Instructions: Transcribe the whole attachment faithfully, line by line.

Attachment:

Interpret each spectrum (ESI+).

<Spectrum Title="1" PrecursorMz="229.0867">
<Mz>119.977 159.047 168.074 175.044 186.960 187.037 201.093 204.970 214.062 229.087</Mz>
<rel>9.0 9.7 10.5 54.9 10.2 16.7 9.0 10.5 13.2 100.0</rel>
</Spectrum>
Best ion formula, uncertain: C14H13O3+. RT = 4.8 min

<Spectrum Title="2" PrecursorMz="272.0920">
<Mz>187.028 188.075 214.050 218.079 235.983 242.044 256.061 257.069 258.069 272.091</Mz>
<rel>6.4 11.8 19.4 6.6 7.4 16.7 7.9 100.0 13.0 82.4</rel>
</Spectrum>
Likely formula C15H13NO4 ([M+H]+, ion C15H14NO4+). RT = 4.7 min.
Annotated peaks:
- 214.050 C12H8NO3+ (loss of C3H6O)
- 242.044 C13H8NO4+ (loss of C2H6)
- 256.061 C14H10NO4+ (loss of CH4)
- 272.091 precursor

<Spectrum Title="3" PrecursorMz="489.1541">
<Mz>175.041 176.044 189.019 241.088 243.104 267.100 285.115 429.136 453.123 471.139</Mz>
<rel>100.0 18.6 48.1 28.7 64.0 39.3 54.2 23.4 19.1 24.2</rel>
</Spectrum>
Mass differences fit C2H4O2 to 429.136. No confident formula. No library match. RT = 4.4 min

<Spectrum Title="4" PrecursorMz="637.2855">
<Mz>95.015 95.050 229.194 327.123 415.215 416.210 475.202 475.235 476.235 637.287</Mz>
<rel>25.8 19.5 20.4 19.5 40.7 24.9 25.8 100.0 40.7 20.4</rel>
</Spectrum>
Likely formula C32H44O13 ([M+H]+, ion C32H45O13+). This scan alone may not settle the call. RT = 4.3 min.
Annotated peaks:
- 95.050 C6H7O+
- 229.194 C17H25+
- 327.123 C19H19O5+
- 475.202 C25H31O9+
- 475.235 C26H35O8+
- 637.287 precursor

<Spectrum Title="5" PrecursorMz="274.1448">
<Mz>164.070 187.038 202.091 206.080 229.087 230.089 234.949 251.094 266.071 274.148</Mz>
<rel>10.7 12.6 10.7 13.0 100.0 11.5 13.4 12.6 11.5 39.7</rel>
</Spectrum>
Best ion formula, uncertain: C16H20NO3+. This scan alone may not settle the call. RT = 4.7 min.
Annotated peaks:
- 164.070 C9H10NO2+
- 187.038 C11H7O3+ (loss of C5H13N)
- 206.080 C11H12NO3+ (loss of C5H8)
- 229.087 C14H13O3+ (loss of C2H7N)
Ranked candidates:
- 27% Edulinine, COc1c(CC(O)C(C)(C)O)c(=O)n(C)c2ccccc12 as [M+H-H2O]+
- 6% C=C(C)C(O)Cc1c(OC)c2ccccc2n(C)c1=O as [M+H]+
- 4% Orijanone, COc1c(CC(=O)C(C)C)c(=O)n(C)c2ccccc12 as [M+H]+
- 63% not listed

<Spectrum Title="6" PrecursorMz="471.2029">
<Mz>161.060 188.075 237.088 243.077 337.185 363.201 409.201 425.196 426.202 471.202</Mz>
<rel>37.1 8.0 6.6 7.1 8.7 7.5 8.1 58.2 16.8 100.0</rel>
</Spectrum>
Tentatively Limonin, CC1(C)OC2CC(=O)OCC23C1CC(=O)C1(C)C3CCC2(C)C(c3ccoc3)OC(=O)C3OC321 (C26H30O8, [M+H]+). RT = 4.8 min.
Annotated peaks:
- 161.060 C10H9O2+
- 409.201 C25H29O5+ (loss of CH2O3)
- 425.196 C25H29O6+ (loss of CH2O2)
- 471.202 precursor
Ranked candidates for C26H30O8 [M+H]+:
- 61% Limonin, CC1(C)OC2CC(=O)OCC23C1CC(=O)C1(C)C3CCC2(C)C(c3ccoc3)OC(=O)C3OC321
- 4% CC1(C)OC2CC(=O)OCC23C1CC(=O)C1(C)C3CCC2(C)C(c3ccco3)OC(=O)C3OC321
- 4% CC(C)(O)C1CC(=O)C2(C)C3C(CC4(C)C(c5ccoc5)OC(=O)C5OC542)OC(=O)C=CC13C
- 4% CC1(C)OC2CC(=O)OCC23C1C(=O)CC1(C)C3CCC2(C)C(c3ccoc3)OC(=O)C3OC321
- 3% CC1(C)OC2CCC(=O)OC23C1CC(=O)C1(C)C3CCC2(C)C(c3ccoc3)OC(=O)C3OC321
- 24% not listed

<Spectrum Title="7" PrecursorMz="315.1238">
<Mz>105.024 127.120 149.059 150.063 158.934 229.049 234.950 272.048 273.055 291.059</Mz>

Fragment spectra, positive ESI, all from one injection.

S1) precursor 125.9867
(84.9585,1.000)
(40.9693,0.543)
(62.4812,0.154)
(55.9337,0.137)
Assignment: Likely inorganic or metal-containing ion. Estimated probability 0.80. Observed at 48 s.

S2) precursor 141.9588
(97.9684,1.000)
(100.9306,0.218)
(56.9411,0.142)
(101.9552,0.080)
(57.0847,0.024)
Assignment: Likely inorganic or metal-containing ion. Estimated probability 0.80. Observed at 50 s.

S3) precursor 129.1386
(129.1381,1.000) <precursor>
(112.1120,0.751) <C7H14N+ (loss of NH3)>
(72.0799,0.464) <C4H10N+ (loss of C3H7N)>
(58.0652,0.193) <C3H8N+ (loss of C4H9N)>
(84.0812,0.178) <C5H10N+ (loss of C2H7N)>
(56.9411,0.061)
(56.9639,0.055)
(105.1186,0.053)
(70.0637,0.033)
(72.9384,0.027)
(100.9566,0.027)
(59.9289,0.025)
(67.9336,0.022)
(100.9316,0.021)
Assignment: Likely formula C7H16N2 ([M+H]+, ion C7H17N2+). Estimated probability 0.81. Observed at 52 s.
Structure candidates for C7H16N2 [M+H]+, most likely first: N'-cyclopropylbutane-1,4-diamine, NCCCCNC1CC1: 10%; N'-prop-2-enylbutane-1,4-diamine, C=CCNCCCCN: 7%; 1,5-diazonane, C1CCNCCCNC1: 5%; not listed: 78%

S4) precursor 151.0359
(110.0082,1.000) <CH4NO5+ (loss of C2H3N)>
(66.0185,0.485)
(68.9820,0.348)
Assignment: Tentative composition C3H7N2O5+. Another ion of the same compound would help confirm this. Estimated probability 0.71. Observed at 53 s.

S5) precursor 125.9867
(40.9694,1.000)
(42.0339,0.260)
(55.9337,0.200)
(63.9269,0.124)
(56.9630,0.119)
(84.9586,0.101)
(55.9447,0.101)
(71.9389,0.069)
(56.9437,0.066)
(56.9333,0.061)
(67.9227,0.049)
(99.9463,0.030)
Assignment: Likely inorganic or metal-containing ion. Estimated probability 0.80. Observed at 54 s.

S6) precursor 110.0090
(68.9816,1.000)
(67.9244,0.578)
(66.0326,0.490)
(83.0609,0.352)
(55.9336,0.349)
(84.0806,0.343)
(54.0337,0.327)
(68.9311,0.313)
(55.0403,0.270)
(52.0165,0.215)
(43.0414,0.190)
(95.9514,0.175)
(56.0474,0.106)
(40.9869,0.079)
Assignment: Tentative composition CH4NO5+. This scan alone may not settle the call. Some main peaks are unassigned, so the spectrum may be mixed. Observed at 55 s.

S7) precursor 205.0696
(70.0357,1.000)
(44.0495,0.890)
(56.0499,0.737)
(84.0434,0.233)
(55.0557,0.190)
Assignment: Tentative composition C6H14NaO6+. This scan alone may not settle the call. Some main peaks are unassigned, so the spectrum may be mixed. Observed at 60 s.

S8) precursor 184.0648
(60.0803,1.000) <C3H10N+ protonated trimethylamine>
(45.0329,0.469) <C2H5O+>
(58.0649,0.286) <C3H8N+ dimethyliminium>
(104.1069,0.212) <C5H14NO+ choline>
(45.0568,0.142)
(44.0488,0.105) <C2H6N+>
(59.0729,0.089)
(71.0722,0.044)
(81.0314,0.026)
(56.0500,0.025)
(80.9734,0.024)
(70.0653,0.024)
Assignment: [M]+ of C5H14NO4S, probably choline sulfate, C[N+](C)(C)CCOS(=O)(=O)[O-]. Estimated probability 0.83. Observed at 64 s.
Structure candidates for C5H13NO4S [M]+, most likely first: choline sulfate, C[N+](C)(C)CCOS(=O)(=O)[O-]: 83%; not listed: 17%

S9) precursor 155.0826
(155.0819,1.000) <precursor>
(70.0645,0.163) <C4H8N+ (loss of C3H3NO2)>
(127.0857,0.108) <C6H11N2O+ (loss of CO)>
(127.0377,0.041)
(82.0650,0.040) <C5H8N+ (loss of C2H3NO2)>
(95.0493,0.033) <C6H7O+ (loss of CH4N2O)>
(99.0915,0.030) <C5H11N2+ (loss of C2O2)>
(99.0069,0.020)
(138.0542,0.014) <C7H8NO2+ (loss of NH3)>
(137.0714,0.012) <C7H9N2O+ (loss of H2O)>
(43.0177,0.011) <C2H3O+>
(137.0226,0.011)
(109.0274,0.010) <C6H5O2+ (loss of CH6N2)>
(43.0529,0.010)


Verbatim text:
Interpret each spectrum (ESI+).

<Spectrum Title="1" PrecursorMz="229.0867">
<Mz>119.977 159.047 168.074 175.044 186.960 187.037 201.093 204.970 214.062 229.087</Mz>
<rel>9.0 9.7 10.5 54.9 10.2 16.7 9.0 10.5 13.2 100.0</rel>
</Spectrum>
Best ion formula, uncertain: C14H13O3+. RT = 4.8 min

<Spectrum Title="2" PrecursorMz="272.0920">
<Mz>187.028 188.075 214.050 218.079 235.983 242.044 256.061 257.069 258.069 272.091</Mz>
<rel>6.4 11.8 19.4 6.6 7.4 16.7 7.9 100.0 13.0 82.4</rel>
</Spectrum>
Likely formula C15H13NO4 ([M+H]+, ion C15H14NO4+). RT = 4.7 min.
Annotated peaks:
- 214.050 C12H8NO3+ (loss of C3H6O)
- 242.044 C13H8NO4+ (loss of C2H6)
- 256.061 C14H10NO4+ (loss of CH4)
- 272.091 precursor

<Spectrum Title="3" PrecursorMz="489.1541">
<Mz>175.041 176.044 189.019 241.088 243.104 267.100 285.115 429.136 453.123 471.139</Mz>
<rel>100.0 18.6 48.1 28.7 64.0 39.3 54.2 23.4 19.1 24.2</rel>
</Spectrum>
Mass differences fit C2H4O2 to 429.136. No confident formula. No library match. RT = 4.4 min

<Spectrum Title="4" PrecursorMz="637.2855">
<Mz>95.015 95.050 229.194 327.123 415.215 416.210 475.202 475.235 476.235 637.287</Mz>
<rel>25.8 19.5 20.4 19.5 40.7 24.9 25.8 100.0 40.7 20.4</rel>
</Spectrum>
Likely formula C32H44O13 ([M+H]+, ion C32H45O13+). This scan alone may not settle the call. RT = 4.3 min.
Annotated peaks:
- 95.050 C6H7O+
- 229.194 C17H25+
- 327.123 C19H19O5+
- 475.202 C25H31O9+
- 475.235 C26H35O8+
- 637.287 precursor

<Spectrum Title="5" PrecursorMz="274.1448">
<Mz>164.070 187.038 202.091 206.080 229.087 230.089 234.949 251.094 266.071 274.148</Mz>
<rel>10.7 12.6 10.7 13.0 100.0 11.5 13.4 12.6 11.5 39.7</rel>
</Spectrum>
Best ion formula, uncertain: C16H20NO3+. This scan alone may not settle the call. RT = 4.7 min.
Annotated peaks:
- 164.070 C9H10NO2+
- 187.038 C11H7O3+ (loss of C5H13N)
- 206.080 C11H12NO3+ (loss of C5H8)
- 229.087 C14H13O3+ (loss of C2H7N)
Ranked candidates:
- 27% Edulinine, COc1c(CC(O)C(C)(C)O)c(=O)n(C)c2ccccc12 as [M+H-H2O]+
- 6% C=C(C)C(O)Cc1c(OC)c2ccccc2n(C)c1=O as [M+H]+
- 4% Orijanone, COc1c(CC(=O)C(C)C)c(=O)n(C)c2ccccc12 as [M+H]+
- 63% not listed

<Spectrum Title="6" PrecursorMz="471.2029">
<Mz>161.060 188.075 237.088 243.077 337.185 363.201 409.201 425.196 426.202 471.202</Mz>
<rel>37.1 8.0 6.6 7.1 8.7 7.5 8.1 58.2 16.8 100.0</rel>
</Spectrum>
Tentatively Limonin, CC1(C)OC2CC(=O)OCC23C1CC(=O)C1(C)C3CCC2(C)C(c3ccoc3)OC(=O)C3OC321 (C26H30O8, [M+H]+). RT = 4.8 min.
Annotated peaks:
- 161.060 C10H9O2+
- 409.201 C25H29O5+ (loss of CH2O3)
- 425.196 C25H29O6+ (loss of CH2O2)
- 471.202 precursor
Ranked candidates for C26H30O8 [M+H]+:
- 61% Limonin, CC1(C)OC2CC(=O)OCC23C1CC(=O)C1(C)C3CCC2(C)C(c3ccoc3)OC(=O)C3OC321
- 4% CC1(C)OC2CC(=O)OCC23C1CC(=O)C1(C)C3CCC2(C)C(c3ccco3)OC(=O)C3OC321
- 4% CC(C)(O)C1CC(=O)C2(C)C3C(CC4(C)C(c5ccoc5)OC(=O)C5OC542)OC(=O)C=CC13C
- 4% CC1(C)OC2CC(=O)OCC23C1C(=O)CC1(C)C3CCC2(C)C(c3ccoc3)OC(=O)C3OC321
- 3% CC1(C)OC2CCC(=O)OC23C1CC(=O)C1(C)C3CCC2(C)C(c3ccoc3)OC(=O)C3OC321
- 24% not listed

<Spectrum Title="7" PrecursorMz="315.1238">
<Mz>105.024 127.120 149.059 150.063 158.934 229.049 234.950 272.048 273.055 291.059</Mz>

Fragment spectra, positive ESI, all from one injection.

S1) precursor 125.9867
(84.9585,1.000)
(40.9693,0.543)
(62.4812,0.154)
(55.9337,0.137)
Assignment: Likely inorganic or metal-containing ion. Estimated probability 0.80. Observed at 48 s.

S2) precursor 141.9588
(97.9684,1.000)
(100.9306,0.218)
(56.9411,0.142)
(101.9552,0.080)
(57.0847,0.024)
Assignment: Likely inorganic or metal-containing ion. Estimated probability 0.80. Observed at 50 s.

S3) precursor 129.1386
(129.1381,1.000) <precursor>
(112.1120,0.751) <C7H14N+ (loss of NH3)>
(72.0799,0.464) <C4H10N+ (loss of C3H7N)>
(58.0652,0.193) <C3H8N+ (loss of C4H9N)>
(84.0812,0.178) <C5H10N+ (loss of C2H7N)>
(56.9411,0.061)
(56.9639,0.055)
(105.1186,0.053)
(70.0637,0.033)
(72.9384,0.027)
(100.9566,0.027)
(59.9289,0.025)
(67.9336,0.022)
(100.9316,0.021)
Assignment: Likely formula C7H16N2 ([M+H]+, ion C7H17N2+). Estimated probability 0.81. Observed at 52 s.
Structure candidates for C7H16N2 [M+H]+, most likely first: N'-cyclopropylbutane-1,4-diamine, NCCCCNC1CC1: 10%; N'-prop-2-enylbutane-1,4-diamine, C=CCNCCCCN: 7%; 1,5-diazonane, C1CCNCCCNC1: 5%; not listed: 78%

S4) precursor 151.0359
(110.0082,1.000) <CH4NO5+ (loss of C2H3N)>
(66.0185,0.485)
(68.9820,0.348)
Assignment: Tentative composition C3H7N2O5+. Another ion of the same compound would help confirm this. Estimated probability 0.71. Observed at 53 s.

S5) precursor 125.9867
(40.9694,1.000)
(42.0339,0.260)
(55.9337,0.200)
(63.9269,0.124)
(56.9630,0.119)
(84.9586,0.101)
(55.9447,0.101)
(71.9389,0.069)
(56.9437,0.066)
(56.9333,0.061)
(67.9227,0.049)
(99.9463,0.030)
Assignment: Likely inorganic or metal-containing ion. Estimated probability 0.80. Observed at 54 s.

S6) precursor 110.0090
(68.9816,1.000)
(67.9244,0.578)
(66.0326,0.490)
(83.0609,0.352)
(55.9336,0.349)
(84.0806,0.343)
(54.0337,0.327)
(68.9311,0.313)
(55.0403,0.270)
(52.0165,0.215)
(43.0414,0.190)
(95.9514,0.175)
(56.0474,0.106)
(40.9869,0.079)
Assignment: Tentative composition CH4NO5+. This scan alone may not settle the call. Some main peaks are unassigned, so the spectrum may be mixed. Observed at 55 s.

S7) precursor 205.0696
(70.0357,1.000)
(44.0495,0.890)
(56.0499,0.737)
(84.0434,0.233)
(55.0557,0.190)
Assignment: Tentative composition C6H14NaO6+. This scan alone may not settle the call. Some main peaks are unassigned, so the spectrum may be mixed. Observed at 60 s.

S8) precursor 184.0648
(60.0803,1.000) <C3H10N+ protonated trimethylamine>
(45.0329,0.469) <C2H5O+>
(58.0649,0.286) <C3H8N+ dimethyliminium>
(104.1069,0.212) <C5H14NO+ choline>
(45.0568,0.142)
(44.0488,0.105) <C2H6N+>
(59.0729,0.089)
(71.0722,0.044)
(81.0314,0.026)
(56.0500,0.025)
(80.9734,0.024)
(70.0653,0.024)
Assignment: [M]+ of C5H14NO4S, probably choline sulfate, C[N+](C)(C)CCOS(=O)(=O)[O-]. Estimated probability 0.83. Observed at 64 s.
Structure candidates for C5H13NO4S [M]+, most likely first: choline sulfate, C[N+](C)(C)CCOS(=O)(=O)[O-]: 83%; not listed: 17%

S9) precursor 155.0826
(155.0819,1.000) <precursor>
(70.0645,0.163) <C4H8N+ (loss of C3H3NO2)>
(127.0857,0.108) <C6H11N2O+ (loss of CO)>
(127.0377,0.041)
(82.0650,0.040) <C5H8N+ (loss of C2H3NO2)>
(95.0493,0.033) <C6H7O+ (loss of CH4N2O)>
(99.0915,0.030) <C5H11N2+ (loss of C2O2)>
(99.0069,0.020)
(138.0542,0.014) <C7H8NO2+ (loss of NH3)>
(137.0714,0.012) <C7H9N2O+ (loss of H2O)>
(43.0177,0.011) <C2H3O+>
(137.0226,0.011)
(109.0274,0.010) <C6H5O2+ (loss of CH6N2)>
(43.0529,0.010)